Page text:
The survey shows that Europe has a much higher favourable rating in the eyes of the world than America.
Why? Because Europe is respected for its ideals, its ideas and its principled stand, not on the strength of its military, its economy and its Great Power status.
America is losing the war for hearts and minds because it has been unwilling to show moral consistency. In their brilliantly argued book America Alone: The Neo-Conservatives and the Global Order, Stefan Halper and Jonathan Clarke, educated at Cambridge and Oxford and senior foreign policy analysts say: "America's founding premise was that it truly was a different political organism capable of resisting the path trod by imperial powers of yesterday ... The casualty in all of this, of course, is America's moral authority. This is why we are dismayed that the neoconservatives place so little value on this priceless asset and instead treat power-raw, military power-as the alpha and omega of America's interaction with the world."
American can regain its respect in the world if it decides to use its single-superpower status responsibly. If it is truly identified with liberty, democracy and human rights and uses it power to advance the interests of the international community, then it can win friends and influence people.
We must make a distinction between American regimes and the American people or the American ethos. For all its faults, the American system impeached one of its presidents and threw him out of office; turned the spotlight on the CIA and forced it into retreat; and the protests of the American people stopped a long war in Vietnam. America's system of Government, with all its failings, is still superior to the one which existed in the Soviet Union, and which exists today in the countries following Islamic rule.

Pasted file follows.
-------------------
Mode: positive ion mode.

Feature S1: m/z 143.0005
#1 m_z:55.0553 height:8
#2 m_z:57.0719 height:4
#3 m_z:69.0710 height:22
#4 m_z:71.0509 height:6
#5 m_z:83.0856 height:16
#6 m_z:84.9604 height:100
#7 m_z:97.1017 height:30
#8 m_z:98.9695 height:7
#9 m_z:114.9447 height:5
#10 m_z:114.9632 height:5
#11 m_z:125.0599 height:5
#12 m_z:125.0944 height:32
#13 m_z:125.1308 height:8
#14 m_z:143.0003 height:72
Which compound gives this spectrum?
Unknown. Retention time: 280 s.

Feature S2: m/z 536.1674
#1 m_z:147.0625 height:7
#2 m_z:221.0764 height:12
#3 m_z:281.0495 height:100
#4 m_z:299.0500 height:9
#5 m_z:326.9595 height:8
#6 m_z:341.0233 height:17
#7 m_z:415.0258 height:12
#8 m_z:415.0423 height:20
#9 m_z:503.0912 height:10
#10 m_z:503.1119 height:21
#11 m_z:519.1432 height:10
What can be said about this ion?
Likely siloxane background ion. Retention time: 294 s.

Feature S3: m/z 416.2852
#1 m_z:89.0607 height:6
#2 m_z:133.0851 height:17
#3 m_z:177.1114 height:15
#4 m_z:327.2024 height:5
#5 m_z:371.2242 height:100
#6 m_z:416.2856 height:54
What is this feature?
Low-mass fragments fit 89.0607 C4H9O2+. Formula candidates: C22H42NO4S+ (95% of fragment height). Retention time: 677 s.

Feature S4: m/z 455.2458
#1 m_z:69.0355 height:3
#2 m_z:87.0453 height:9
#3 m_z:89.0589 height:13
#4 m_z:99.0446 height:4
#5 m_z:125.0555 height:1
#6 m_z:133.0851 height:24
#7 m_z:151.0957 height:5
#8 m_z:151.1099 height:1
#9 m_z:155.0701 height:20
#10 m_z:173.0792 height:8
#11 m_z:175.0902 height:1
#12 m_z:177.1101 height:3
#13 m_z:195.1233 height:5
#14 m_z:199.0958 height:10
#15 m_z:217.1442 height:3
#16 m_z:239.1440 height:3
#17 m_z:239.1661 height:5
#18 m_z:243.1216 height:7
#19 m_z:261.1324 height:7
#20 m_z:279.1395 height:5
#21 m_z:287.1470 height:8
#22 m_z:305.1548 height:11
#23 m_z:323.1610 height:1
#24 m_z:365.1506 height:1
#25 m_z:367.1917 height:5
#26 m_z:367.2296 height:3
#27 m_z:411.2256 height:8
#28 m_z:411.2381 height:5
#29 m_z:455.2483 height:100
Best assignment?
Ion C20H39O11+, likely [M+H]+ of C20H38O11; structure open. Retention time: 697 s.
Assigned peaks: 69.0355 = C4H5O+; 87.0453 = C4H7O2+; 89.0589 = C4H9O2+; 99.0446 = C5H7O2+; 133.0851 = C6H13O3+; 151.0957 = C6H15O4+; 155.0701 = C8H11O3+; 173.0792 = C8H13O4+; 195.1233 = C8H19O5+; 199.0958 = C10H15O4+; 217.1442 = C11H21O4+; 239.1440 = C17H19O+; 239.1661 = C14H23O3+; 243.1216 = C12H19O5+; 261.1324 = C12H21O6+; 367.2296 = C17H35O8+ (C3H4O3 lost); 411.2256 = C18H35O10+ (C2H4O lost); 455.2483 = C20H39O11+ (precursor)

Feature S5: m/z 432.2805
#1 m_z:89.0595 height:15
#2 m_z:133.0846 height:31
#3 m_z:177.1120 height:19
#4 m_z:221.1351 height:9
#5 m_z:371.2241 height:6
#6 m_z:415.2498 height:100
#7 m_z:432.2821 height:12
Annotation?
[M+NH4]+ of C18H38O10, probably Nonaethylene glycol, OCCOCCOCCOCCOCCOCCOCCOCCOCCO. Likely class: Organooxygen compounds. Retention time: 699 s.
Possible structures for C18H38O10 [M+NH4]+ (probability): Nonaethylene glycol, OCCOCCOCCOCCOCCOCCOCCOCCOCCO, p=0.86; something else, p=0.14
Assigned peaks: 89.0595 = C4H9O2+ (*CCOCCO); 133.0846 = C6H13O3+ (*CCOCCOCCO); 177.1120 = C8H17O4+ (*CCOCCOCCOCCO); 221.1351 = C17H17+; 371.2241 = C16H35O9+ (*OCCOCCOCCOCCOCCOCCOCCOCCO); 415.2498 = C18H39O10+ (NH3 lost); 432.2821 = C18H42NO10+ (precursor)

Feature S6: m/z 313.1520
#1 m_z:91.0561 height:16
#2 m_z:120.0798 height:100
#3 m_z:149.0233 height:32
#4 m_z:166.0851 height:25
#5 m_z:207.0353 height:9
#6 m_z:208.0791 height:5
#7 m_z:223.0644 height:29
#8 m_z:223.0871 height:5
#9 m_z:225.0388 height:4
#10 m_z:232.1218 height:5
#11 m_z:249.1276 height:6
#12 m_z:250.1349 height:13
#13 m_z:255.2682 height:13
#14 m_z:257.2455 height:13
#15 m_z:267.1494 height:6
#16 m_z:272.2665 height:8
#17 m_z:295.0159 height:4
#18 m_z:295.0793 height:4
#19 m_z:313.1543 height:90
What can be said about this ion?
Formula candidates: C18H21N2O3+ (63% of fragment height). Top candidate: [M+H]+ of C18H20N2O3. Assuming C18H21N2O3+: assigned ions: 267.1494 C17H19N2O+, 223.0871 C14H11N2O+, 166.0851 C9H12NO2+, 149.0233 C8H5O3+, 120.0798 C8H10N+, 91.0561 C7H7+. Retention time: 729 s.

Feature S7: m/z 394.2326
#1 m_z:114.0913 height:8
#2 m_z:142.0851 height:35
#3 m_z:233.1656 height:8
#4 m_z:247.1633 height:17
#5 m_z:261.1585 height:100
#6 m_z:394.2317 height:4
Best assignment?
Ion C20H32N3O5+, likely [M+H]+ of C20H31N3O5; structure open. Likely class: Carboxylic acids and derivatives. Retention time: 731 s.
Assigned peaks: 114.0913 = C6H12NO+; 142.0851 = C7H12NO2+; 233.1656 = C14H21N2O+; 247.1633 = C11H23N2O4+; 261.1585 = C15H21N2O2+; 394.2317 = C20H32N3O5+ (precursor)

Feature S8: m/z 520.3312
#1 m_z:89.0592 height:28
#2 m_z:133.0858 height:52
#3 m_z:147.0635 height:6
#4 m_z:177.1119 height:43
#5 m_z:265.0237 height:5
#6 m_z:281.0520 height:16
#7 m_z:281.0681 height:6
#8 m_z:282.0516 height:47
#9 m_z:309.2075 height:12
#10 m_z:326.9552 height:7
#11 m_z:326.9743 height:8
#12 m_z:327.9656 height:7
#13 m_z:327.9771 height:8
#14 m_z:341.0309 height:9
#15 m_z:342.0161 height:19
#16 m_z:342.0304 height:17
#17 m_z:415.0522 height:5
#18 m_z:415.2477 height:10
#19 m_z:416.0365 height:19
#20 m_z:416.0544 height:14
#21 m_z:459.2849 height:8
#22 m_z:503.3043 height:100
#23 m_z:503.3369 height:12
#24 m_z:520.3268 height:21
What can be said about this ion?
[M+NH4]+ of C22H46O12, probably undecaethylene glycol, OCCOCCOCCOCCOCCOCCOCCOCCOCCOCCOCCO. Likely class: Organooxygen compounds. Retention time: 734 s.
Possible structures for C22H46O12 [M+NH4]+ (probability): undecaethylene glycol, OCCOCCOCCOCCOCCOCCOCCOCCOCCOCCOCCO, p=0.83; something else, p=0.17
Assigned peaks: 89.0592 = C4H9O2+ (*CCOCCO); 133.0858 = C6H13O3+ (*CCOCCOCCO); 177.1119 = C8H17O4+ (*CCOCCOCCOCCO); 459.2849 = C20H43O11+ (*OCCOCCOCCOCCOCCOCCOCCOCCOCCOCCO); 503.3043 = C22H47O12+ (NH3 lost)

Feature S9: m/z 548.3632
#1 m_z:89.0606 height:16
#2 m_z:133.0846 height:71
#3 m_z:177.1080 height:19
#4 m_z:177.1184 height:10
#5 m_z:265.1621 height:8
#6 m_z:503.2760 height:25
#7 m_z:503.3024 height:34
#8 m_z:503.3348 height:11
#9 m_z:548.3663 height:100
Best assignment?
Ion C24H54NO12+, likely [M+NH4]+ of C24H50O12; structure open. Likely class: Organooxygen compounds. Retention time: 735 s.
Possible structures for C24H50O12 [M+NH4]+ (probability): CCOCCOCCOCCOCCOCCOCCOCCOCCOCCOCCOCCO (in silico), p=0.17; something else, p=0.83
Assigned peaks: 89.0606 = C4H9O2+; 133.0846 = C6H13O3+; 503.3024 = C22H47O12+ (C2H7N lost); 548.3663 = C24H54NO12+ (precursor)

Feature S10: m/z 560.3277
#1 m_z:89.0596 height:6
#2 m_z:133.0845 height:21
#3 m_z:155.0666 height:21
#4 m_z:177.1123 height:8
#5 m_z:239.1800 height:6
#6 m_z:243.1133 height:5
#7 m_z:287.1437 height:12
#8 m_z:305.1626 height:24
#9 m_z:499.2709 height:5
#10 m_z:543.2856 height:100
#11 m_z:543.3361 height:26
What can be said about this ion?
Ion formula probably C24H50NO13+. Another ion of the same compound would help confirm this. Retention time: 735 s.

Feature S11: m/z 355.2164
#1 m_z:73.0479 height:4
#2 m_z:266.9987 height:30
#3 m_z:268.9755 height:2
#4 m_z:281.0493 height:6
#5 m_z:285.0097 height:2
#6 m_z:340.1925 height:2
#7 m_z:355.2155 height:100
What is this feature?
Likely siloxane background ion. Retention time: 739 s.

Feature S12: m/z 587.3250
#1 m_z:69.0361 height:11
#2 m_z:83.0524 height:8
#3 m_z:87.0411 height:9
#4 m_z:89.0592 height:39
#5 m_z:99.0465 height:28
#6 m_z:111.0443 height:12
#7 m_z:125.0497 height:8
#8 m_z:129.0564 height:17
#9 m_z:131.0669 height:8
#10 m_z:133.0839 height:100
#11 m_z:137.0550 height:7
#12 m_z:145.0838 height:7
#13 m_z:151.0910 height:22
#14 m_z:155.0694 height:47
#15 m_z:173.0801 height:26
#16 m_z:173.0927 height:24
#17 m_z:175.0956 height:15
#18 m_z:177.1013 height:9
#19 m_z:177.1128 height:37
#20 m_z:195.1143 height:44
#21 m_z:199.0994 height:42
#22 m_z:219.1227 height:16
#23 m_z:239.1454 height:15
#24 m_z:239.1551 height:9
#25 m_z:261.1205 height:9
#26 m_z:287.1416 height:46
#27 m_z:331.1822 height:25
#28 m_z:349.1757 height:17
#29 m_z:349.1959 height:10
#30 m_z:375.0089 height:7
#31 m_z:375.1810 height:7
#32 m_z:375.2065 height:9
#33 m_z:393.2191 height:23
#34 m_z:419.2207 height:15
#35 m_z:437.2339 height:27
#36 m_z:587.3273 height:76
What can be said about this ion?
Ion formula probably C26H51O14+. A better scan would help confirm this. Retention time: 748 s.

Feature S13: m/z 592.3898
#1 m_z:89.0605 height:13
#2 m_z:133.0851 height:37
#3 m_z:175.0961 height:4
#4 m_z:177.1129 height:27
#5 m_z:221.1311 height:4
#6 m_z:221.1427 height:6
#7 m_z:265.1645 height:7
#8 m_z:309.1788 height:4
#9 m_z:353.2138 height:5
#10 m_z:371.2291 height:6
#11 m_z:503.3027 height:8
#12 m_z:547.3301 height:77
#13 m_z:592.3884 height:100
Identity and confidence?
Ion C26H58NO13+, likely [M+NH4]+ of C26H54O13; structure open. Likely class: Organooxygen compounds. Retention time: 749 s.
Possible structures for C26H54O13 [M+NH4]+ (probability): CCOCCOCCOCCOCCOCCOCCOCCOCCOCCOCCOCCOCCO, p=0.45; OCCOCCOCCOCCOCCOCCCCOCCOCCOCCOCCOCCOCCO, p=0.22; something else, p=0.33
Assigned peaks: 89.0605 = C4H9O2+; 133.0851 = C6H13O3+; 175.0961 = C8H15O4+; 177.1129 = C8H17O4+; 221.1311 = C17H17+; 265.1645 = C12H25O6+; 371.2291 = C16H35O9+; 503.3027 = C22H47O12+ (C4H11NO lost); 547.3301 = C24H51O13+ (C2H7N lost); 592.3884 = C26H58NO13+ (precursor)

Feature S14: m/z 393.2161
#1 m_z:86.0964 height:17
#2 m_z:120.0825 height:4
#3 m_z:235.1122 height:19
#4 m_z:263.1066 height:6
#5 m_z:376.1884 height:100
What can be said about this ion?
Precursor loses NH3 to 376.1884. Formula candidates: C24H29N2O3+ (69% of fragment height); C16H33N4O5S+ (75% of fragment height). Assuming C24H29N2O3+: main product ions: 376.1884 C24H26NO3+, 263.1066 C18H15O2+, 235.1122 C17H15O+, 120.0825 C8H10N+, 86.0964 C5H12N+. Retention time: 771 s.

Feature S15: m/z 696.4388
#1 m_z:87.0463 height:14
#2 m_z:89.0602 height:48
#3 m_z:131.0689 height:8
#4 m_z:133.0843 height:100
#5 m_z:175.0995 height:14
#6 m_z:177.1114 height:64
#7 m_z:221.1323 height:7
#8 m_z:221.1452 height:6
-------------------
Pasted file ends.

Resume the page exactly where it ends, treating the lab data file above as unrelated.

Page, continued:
The Bush Administration is more restrained and more cautious in its second term than it was in the first, as I predicted it would be. Its overtures to Iran, tempered rhetoric on North Korea, willingness to work with the United Nations and rapprochement with its European allies all indicate that the Bush Administration understands that in this globalised era, raw power and economic might are not enough to get your way. Apart from the new concept of "the power of the weak", there is the power of ideas and values. That power triumphed in the Supreme Court of the United States last week. A fitting tribute to July 4.
The ruling class is still dominant in the U.S., for sure, but there are windows of opportunity for the whiff of justice to pass through.
Ian Boyne is a veteran journalist. Email him at firstname.lastname@example.org
Sunday, July 09, 2006
JO - 10 more J'cans for Japan exchange programme
10 more J'cans for Japan exchange programme
Wednesday, July 05, 2006
TEN Jamaicans who will serve Japan as assistant language teachers for one year, with possibilities of extension, will be hosted at a reception on Friday at the residence of Japanese Ambassador Hiroshi Sakurai.
After six years of partnership between the Japanese and Jamaican governments in the Japan Exchange and Teaching Programme (JET), several local government organisations in Japan have hosted more than 100 participants from Jamaica in this cultural exchange programme.